SETH J. FRANTZMAN
Last Thursday night an overweight man tried to order a hamburger at a late night burger joint in Tel Aviv. He fumbled through his order. Pickles? Onions? What about fried onions? He couldn’t decide. The crowd became jittery. “Get going, choose!” “What’s wrong with you, can’t you just decide which sauce, you jerk?!” When the fat man had finally received his meal he left the scene and the crowd, now stretching outside the restaurant, full of drunken food-crazed men, was incredulous to learn that the cash register was broken. “That prick! He takes so long to order and then the machine stops working.”
The momentum and feelings of rancor and indignity that night in Tel Aviv revisited the whole world it seemed on Wednesday morning when the world awoke to hear that Benjamin Netanyahu had been re-elected. “How could these people re-elect that beast,” wondered commentators. “What’s wrong with them?” What seemed so obvious to several billion people was not obvious for several million Israelis.
Everyone wants to know what is the inside story of the apparently amazing upset victory of Netanyahu? Amir Tibon and Ben Birnbaum at The New Yorker looked “inside” the defeat of the Zionist Union in a well-written piece. Their conclusion, the collapse of the campaign was due to a series of factors; early mismanagement, chaos, an unclear message, a bad TV appearance, polling data that were inaccurate. Yossi Verter’s Friday piece for Haaretz sort of agreed, looking at how Netanyahu had coasted to victory through careful planning. The key word was his “gevalt” campaign. He had inflamed the public with fear in the last days before the election. Verter claimed he had mobilized the “tribes”, Likud voters from the “periphery”, which is to say the poor and minorities. In addition he had brought home the settler-vote, speaking to their pragmatic desire to keep their homes. Other articles at the Wall Street Journal have looked at Netanyahu’s campaign of “fear” and give his strategists credit for the last two days before the elections, as The Jerusalem Post did.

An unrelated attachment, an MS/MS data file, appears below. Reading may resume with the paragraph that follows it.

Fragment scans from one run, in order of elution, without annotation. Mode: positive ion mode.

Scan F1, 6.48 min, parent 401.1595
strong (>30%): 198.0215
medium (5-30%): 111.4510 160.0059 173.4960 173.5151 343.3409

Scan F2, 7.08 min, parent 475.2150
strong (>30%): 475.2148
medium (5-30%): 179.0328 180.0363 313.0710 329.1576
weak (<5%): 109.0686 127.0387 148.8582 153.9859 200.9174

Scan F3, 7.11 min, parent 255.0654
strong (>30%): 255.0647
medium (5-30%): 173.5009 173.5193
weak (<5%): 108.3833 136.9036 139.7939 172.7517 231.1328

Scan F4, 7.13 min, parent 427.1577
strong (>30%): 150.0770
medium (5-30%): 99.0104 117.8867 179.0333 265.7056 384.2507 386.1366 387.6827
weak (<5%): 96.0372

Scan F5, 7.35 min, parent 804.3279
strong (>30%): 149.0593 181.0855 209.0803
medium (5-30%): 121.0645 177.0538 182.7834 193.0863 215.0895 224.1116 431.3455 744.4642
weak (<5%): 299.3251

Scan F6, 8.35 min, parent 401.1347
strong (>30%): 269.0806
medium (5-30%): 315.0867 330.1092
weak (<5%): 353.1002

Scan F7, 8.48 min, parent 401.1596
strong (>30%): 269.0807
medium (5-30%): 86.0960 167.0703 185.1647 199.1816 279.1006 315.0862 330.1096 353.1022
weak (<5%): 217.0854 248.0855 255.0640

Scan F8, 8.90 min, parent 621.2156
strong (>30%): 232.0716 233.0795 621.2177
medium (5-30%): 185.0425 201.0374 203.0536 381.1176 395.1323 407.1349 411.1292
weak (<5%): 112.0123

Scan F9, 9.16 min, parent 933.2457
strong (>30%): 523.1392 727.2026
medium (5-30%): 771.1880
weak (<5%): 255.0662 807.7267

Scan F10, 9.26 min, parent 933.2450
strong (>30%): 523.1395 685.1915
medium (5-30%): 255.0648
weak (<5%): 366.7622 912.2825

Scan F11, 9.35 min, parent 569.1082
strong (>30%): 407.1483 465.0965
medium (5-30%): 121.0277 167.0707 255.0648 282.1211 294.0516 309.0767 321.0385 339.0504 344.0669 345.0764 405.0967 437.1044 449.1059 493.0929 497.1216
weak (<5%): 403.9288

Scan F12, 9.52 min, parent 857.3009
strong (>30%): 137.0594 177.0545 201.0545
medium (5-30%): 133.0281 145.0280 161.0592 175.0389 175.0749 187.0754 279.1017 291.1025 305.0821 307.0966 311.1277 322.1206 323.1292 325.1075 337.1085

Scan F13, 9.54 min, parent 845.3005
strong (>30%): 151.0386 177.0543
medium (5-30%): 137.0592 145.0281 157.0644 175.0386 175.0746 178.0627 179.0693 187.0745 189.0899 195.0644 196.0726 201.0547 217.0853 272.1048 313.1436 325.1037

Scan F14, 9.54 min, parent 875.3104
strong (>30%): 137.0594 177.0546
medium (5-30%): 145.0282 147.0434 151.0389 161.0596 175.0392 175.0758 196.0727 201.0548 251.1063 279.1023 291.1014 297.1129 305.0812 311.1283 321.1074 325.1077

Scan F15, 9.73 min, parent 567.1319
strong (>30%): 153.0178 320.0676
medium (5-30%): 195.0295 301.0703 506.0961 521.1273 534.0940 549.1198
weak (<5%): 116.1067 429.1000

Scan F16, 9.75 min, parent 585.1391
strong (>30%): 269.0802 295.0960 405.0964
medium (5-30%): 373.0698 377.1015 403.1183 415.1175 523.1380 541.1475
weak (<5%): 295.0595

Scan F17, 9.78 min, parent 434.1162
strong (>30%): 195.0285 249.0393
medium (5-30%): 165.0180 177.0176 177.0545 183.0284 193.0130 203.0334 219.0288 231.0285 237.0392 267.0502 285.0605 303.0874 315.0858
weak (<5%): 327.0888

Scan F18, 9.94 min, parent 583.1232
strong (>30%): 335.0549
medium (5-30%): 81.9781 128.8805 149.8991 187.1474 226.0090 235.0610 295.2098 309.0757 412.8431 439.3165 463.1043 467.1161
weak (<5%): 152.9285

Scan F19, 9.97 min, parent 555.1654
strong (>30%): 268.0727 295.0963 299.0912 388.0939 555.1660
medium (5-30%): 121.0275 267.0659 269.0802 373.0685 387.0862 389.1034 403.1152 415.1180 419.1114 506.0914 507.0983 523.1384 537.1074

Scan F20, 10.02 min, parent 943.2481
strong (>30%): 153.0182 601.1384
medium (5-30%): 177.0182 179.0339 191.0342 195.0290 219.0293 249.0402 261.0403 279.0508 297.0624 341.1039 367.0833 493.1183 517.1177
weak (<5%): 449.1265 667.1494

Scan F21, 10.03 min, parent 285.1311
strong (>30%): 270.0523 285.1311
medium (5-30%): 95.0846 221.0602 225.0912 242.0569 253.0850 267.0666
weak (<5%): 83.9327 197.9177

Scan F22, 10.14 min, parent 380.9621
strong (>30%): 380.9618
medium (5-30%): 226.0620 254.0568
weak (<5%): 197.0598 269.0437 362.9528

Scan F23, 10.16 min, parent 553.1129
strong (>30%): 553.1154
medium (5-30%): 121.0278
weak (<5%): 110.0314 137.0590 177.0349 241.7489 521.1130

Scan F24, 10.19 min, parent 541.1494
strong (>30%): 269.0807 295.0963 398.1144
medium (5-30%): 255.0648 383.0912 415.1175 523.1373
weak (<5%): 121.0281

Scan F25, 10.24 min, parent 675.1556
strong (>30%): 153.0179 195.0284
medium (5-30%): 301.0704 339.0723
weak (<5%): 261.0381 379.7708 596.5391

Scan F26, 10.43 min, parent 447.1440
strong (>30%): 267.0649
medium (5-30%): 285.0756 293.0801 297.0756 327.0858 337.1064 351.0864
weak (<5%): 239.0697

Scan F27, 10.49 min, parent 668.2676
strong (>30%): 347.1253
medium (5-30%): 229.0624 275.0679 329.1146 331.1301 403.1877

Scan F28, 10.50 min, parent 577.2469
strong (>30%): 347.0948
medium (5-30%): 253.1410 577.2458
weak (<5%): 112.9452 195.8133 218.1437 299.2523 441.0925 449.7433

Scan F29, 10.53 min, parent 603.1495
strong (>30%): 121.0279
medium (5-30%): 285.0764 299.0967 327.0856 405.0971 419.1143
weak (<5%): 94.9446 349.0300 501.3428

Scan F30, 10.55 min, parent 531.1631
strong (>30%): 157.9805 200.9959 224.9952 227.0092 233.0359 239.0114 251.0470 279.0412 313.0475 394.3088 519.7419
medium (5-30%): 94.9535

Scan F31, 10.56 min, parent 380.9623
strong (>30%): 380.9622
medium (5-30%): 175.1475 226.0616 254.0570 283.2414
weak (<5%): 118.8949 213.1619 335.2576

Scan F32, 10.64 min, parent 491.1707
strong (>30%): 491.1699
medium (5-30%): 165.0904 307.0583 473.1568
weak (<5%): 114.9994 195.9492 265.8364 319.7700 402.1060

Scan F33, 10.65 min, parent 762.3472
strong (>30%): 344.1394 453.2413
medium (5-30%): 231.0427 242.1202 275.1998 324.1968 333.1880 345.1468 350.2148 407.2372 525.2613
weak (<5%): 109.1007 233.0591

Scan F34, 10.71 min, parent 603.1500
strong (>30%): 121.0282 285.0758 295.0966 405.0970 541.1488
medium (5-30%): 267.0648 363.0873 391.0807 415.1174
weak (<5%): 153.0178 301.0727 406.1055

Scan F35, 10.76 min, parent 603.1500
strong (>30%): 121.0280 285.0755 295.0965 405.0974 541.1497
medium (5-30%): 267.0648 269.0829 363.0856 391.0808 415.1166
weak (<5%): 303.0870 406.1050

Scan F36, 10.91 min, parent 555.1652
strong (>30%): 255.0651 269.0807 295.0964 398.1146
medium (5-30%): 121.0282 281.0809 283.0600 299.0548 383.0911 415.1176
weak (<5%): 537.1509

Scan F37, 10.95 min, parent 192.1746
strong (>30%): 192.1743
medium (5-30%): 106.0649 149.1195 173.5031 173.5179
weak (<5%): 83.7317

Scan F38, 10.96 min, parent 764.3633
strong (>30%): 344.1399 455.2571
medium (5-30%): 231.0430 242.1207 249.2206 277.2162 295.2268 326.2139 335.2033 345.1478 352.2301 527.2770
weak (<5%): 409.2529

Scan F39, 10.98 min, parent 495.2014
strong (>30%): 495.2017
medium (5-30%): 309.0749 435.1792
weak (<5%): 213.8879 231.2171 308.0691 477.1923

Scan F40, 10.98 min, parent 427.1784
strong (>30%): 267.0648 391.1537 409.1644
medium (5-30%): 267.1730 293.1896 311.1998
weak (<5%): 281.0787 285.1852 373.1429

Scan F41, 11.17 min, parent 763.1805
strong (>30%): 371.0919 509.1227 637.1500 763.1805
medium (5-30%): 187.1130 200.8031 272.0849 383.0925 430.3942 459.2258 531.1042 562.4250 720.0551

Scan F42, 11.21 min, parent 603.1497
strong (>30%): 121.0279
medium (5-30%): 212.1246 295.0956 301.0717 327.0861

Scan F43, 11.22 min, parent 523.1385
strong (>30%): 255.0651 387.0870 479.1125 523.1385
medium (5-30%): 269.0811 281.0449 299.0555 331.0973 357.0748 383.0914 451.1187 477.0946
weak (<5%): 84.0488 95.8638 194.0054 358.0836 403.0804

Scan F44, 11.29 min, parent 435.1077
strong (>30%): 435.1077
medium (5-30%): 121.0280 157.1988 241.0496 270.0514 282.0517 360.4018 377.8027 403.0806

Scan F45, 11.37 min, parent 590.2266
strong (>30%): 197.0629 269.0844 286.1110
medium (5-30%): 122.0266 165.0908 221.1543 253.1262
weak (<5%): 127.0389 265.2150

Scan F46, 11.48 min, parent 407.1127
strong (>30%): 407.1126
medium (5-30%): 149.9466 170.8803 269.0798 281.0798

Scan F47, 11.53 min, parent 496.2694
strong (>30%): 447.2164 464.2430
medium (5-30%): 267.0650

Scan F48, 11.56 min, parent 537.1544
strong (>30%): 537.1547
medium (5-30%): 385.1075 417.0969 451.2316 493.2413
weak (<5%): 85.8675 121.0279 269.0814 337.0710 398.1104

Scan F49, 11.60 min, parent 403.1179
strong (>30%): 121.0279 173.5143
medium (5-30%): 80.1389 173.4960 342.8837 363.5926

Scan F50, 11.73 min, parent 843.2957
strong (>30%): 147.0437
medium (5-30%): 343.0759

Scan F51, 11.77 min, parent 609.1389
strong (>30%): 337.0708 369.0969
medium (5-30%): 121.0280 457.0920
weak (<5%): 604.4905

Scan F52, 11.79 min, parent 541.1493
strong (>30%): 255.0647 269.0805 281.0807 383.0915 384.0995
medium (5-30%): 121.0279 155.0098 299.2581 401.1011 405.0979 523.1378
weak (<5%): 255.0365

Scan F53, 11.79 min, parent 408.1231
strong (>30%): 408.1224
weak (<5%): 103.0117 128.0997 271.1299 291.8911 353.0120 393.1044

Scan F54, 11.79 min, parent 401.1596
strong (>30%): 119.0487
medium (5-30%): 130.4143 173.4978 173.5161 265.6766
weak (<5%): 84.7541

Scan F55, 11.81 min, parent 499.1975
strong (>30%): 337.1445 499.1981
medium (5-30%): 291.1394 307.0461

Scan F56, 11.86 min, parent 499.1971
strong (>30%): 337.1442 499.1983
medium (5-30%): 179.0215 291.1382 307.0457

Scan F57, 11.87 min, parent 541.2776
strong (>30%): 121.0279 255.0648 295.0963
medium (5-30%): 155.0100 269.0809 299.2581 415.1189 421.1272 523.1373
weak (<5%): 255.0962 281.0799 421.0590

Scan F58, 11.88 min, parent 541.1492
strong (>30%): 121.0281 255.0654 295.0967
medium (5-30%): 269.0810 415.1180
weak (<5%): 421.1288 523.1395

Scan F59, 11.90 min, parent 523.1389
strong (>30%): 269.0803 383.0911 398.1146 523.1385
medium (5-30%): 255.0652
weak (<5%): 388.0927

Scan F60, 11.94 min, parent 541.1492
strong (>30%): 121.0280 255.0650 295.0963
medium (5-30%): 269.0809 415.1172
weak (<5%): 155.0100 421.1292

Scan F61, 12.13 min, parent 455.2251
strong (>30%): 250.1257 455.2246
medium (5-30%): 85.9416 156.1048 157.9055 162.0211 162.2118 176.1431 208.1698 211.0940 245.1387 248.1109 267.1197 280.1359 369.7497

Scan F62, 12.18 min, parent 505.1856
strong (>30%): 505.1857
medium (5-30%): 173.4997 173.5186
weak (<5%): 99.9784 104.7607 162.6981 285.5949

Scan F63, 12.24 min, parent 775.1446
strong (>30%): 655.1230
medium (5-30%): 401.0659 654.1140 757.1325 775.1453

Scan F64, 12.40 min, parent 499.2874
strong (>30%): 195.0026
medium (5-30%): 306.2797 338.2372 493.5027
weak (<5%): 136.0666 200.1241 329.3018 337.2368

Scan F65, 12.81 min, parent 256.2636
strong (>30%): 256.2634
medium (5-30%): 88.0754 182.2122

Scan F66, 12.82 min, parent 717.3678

“The devil rides among us”: Israel’s “Left” mourns the loss of the country, again
The failure in the elections sent those who describe themselves as the Jewish Zionist left into a form of mourning. Amos Oz had predicted that this election might mean an increasing march towards a one-state solution, or “a dictatorship of fanatic Jews.” Mourning for the “soul” of Israel was the name of the game, and a vitriol against the “Israel that supports occupation and racism” was how the election was interpreted.
The keyword in Israel these days is “white tribe.” In the newspaper that intellectuals and people who describe themselves as left-wing read, Haaretz, the mourning is in full form for this “tribe.” Verter had mentioned tribes. Tribes are a big thing in israel. For non-residents it seems odd that in 2015 that people talk so much about tribes. But in Israel there is a myth of what is called a “white tribe”, which is self-defined as an “Ashkenazi, Jewish, peace seeking” electorate, concentrated primarily in Tel Aviv and on the kibbutzim. When the numerous Israeli editorials talked about “the periphery”, they mean those poverty-stricken towns outside the center where Israel’s 1950s-era Labor government dumped Mizrahi Jews and subsequently sent Ethiopians and Russians to live. Israel is “white” and “black” and “center” and “periphery”. The more people like Yoaz Hendel try to write opeds to put the “ethnic demon” back in the bottle, the more it needs to be truly addressed.
In Politico, Ari Shavit, a doyen of the elite journalists of Israel, and a favorite of many diaspora Jews for his book My Promised Land, claimed that Israel had “lost its soul.” He noted that Netanyahu’s supporters see him as “the quintessential enemy of the liberal elite: the Israeli WASPS (white Ashkenazi supporters of peace).” He claimed that Netanyahu had “united a varied group of minorities who flocked to his tent of discontent: Russian immigrants, the Ultra-Orthodox, Oriental Jews and ultra-nationalists among them.” His diagnosis: “There must be, above all, a new social contract that will address the inter-tribal chasm paralyzing Israeli society.”
Shavit describes a divided Israel. The good Israel of the Tel Aviv area full of the “white tribe” and then the others, the darker side. Meeting with the Netanyahu voters in TIberias he claims, “they were mostly Oriental, traditional and downtrodden, hard-working men and women who strive to give their children a better future…contempt for the liberal media, because the Tel Aviv elite does not respect their traditions, their beliefs, or their way of life.” He compares Netanyahu to Franklin Roosevelt, “Netanyahu has again assembled a coalition of dejected minorities,” as FDR did in 1932.